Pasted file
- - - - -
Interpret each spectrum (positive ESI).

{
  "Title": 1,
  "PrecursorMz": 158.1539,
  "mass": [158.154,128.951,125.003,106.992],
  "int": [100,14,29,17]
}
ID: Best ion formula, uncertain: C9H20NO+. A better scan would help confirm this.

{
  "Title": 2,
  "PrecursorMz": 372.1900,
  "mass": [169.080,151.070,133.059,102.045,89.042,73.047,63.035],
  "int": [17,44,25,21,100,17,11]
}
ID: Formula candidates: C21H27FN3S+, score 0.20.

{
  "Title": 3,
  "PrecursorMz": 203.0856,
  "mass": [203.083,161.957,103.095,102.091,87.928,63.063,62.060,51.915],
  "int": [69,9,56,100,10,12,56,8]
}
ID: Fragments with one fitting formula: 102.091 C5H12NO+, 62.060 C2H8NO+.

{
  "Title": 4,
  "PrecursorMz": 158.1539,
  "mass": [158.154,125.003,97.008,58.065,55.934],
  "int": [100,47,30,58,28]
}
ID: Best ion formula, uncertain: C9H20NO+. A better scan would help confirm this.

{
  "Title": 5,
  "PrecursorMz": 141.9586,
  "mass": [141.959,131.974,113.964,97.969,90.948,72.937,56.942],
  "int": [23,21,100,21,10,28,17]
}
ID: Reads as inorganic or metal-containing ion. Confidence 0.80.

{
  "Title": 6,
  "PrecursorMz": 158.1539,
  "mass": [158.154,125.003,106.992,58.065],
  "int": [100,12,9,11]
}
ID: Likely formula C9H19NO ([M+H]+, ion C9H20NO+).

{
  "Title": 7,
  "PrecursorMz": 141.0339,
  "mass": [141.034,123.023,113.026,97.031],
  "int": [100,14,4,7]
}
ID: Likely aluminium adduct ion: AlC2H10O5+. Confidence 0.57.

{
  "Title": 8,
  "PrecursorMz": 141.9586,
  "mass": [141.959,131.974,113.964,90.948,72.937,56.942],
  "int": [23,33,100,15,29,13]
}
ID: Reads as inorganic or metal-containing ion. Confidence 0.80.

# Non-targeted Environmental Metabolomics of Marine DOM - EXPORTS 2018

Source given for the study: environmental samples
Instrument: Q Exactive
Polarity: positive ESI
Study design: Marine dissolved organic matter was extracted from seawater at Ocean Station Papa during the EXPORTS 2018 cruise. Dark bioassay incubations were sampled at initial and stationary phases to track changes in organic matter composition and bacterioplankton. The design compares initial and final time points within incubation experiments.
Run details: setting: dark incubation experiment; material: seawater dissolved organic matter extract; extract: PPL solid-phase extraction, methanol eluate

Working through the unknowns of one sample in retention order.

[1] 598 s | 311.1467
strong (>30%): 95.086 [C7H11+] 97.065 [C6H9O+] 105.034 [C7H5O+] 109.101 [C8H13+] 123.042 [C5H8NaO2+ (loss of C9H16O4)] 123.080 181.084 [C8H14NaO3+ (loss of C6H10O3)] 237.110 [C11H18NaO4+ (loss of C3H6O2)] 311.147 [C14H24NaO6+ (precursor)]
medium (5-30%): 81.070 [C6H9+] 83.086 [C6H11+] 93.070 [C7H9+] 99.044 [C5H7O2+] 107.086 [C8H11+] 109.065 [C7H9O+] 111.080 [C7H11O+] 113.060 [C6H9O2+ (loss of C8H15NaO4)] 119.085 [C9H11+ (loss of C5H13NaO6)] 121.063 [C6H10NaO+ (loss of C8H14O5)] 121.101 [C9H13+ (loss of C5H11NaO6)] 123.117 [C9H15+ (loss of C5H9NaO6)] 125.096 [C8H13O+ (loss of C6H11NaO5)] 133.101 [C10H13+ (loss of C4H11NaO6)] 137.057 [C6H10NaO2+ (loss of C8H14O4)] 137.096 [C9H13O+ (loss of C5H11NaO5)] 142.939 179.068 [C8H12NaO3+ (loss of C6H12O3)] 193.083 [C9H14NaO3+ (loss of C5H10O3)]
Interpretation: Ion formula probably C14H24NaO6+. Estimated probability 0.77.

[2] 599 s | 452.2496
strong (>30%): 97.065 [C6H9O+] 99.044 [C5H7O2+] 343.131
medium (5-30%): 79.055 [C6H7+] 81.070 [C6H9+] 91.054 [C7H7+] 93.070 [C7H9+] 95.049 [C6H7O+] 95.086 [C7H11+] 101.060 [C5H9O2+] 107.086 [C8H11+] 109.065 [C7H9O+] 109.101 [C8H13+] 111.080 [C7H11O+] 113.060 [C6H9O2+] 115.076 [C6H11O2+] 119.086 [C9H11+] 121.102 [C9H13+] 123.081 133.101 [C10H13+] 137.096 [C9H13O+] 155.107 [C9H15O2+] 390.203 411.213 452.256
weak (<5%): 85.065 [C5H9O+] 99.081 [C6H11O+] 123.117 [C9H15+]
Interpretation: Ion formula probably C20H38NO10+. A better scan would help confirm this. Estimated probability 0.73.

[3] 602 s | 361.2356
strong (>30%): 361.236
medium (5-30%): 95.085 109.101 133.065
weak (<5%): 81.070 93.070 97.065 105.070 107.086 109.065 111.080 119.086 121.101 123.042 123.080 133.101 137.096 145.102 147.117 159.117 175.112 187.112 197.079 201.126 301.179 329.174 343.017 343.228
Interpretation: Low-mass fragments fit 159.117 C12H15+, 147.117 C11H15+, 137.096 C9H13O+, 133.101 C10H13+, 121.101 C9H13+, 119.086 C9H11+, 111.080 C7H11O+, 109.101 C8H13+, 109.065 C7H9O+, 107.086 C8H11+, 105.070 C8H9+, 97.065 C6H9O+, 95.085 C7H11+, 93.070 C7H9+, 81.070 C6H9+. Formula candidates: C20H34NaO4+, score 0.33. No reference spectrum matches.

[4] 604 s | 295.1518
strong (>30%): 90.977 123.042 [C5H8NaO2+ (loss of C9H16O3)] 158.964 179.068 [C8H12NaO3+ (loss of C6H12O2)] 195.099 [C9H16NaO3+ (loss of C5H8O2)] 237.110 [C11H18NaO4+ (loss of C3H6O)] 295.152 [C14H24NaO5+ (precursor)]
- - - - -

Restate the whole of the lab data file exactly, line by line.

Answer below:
Interpret each spectrum (positive ESI).

{
  "Title": 1,
  "PrecursorMz": 158.1539,
  "mass": [158.154,128.951,125.003,106.992],
  "int": [100,14,29,17]
}
ID: Best ion formula, uncertain: C9H20NO+. A better scan would help confirm this.

{
  "Title": 2,
  "PrecursorMz": 372.1900,
  "mass": [169.080,151.070,133.059,102.045,89.042,73.047,63.035],
  "int": [17,44,25,21,100,17,11]
}
ID: Formula candidates: C21H27FN3S+, score 0.20.

{
  "Title": 3,
  "PrecursorMz": 203.0856,
  "mass": [203.083,161.957,103.095,102.091,87.928,63.063,62.060,51.915],
  "int": [69,9,56,100,10,12,56,8]
}
ID: Fragments with one fitting formula: 102.091 C5H12NO+, 62.060 C2H8NO+.

{
  "Title": 4,
  "PrecursorMz": 158.1539,
  "mass": [158.154,125.003,97.008,58.065,55.934],
  "int": [100,47,30,58,28]
}
ID: Best ion formula, uncertain: C9H20NO+. A better scan would help confirm this.

{
  "Title": 5,
  "PrecursorMz": 141.9586,
  "mass": [141.959,131.974,113.964,97.969,90.948,72.937,56.942],
  "int": [23,21,100,21,10,28,17]
}
ID: Reads as inorganic or metal-containing ion. Confidence 0.80.

{
  "Title": 6,
  "PrecursorMz": 158.1539,
  "mass": [158.154,125.003,106.992,58.065],
  "int": [100,12,9,11]
}
ID: Likely formula C9H19NO ([M+H]+, ion C9H20NO+).

{
  "Title": 7,
  "PrecursorMz": 141.0339,
  "mass": [141.034,123.023,113.026,97.031],
  "int": [100,14,4,7]
}
ID: Likely aluminium adduct ion: AlC2H10O5+. Confidence 0.57.

{
  "Title": 8,
  "PrecursorMz": 141.9586,
  "mass": [141.959,131.974,113.964,90.948,72.937,56.942],
  "int": [23,33,100,15,29,13]
}
ID: Reads as inorganic or metal-containing ion. Confidence 0.80.

# Non-targeted Environmental Metabolomics of Marine DOM - EXPORTS 2018

Source given for the study: environmental samples
Instrument: Q Exactive
Polarity: positive ESI
Study design: Marine dissolved organic matter was extracted from seawater at Ocean Station Papa during the EXPORTS 2018 cruise. Dark bioassay incubations were sampled at initial and stationary phases to track changes in organic matter composition and bacterioplankton. The design compares initial and final time points within incubation experiments.
Run details: setting: dark incubation experiment; material: seawater dissolved organic matter extract; extract: PPL solid-phase extraction, methanol eluate

Working through the unknowns of one sample in retention order.

[1] 598 s | 311.1467
strong (>30%): 95.086 [C7H11+] 97.065 [C6H9O+] 105.034 [C7H5O+] 109.101 [C8H13+] 123.042 [C5H8NaO2+ (loss of C9H16O4)] 123.080 181.084 [C8H14NaO3+ (loss of C6H10O3)] 237.110 [C11H18NaO4+ (loss of C3H6O2)] 311.147 [C14H24NaO6+ (precursor)]
medium (5-30%): 81.070 [C6H9+] 83.086 [C6H11+] 93.070 [C7H9+] 99.044 [C5H7O2+] 107.086 [C8H11+] 109.065 [C7H9O+] 111.080 [C7H11O+] 113.060 [C6H9O2+ (loss of C8H15NaO4)] 119.085 [C9H11+ (loss of C5H13NaO6)] 121.063 [C6H10NaO+ (loss of C8H14O5)] 121.101 [C9H13+ (loss of C5H11NaO6)] 123.117 [C9H15+ (loss of C5H9NaO6)] 125.096 [C8H13O+ (loss of C6H11NaO5)] 133.101 [C10H13+ (loss of C4H11NaO6)] 137.057 [C6H10NaO2+ (loss of C8H14O4)] 137.096 [C9H13O+ (loss of C5H11NaO5)] 142.939 179.068 [C8H12NaO3+ (loss of C6H12O3)] 193.083 [C9H14NaO3+ (loss of C5H10O3)]
Interpretation: Ion formula probably C14H24NaO6+. Estimated probability 0.77.

[2] 599 s | 452.2496
strong (>30%): 97.065 [C6H9O+] 99.044 [C5H7O2+] 343.131
medium (5-30%): 79.055 [C6H7+] 81.070 [C6H9+] 91.054 [C7H7+] 93.070 [C7H9+] 95.049 [C6H7O+] 95.086 [C7H11+] 101.060 [C5H9O2+] 107.086 [C8H11+] 109.065 [C7H9O+] 109.101 [C8H13+] 111.080 [C7H11O+] 113.060 [C6H9O2+] 115.076 [C6H11O2+] 119.086 [C9H11+] 121.102 [C9H13+] 123.081 133.101 [C10H13+] 137.096 [C9H13O+] 155.107 [C9H15O2+] 390.203 411.213 452.256
weak (<5%): 85.065 [C5H9O+] 99.081 [C6H11O+] 123.117 [C9H15+]
Interpretation: Ion formula probably C20H38NO10+. A better scan would help confirm this. Estimated probability 0.73.

[3] 602 s | 361.2356
strong (>30%): 361.236
medium (5-30%): 95.085 109.101 133.065
weak (<5%): 81.070 93.070 97.065 105.070 107.086 109.065 111.080 119.086 121.101 123.042 123.080 133.101 137.096 145.102 147.117 159.117 175.112 187.112 197.079 201.126 301.179 329.174 343.017 343.228
Interpretation: Low-mass fragments fit 159.117 C12H15+, 147.117 C11H15+, 137.096 C9H13O+, 133.101 C10H13+, 121.101 C9H13+, 119.086 C9H11+, 111.080 C7H11O+, 109.101 C8H13+, 109.065 C7H9O+, 107.086 C8H11+, 105.070 C8H9+, 97.065 C6H9O+, 95.085 C7H11+, 93.070 C7H9+, 81.070 C6H9+. Formula candidates: C20H34NaO4+, score 0.33. No reference spectrum matches.

[4] 604 s | 295.1518
strong (>30%): 90.977 123.042 [C5H8NaO2+ (loss of C9H16O3)] 158.964 179.068 [C8H12NaO3+ (loss of C6H12O2)] 195.099 [C9H16NaO3+ (loss of C5H8O2)] 237.110 [C11H18NaO4+ (loss of C3H6O)] 295.152 [C14H24NaO5+ (precursor)]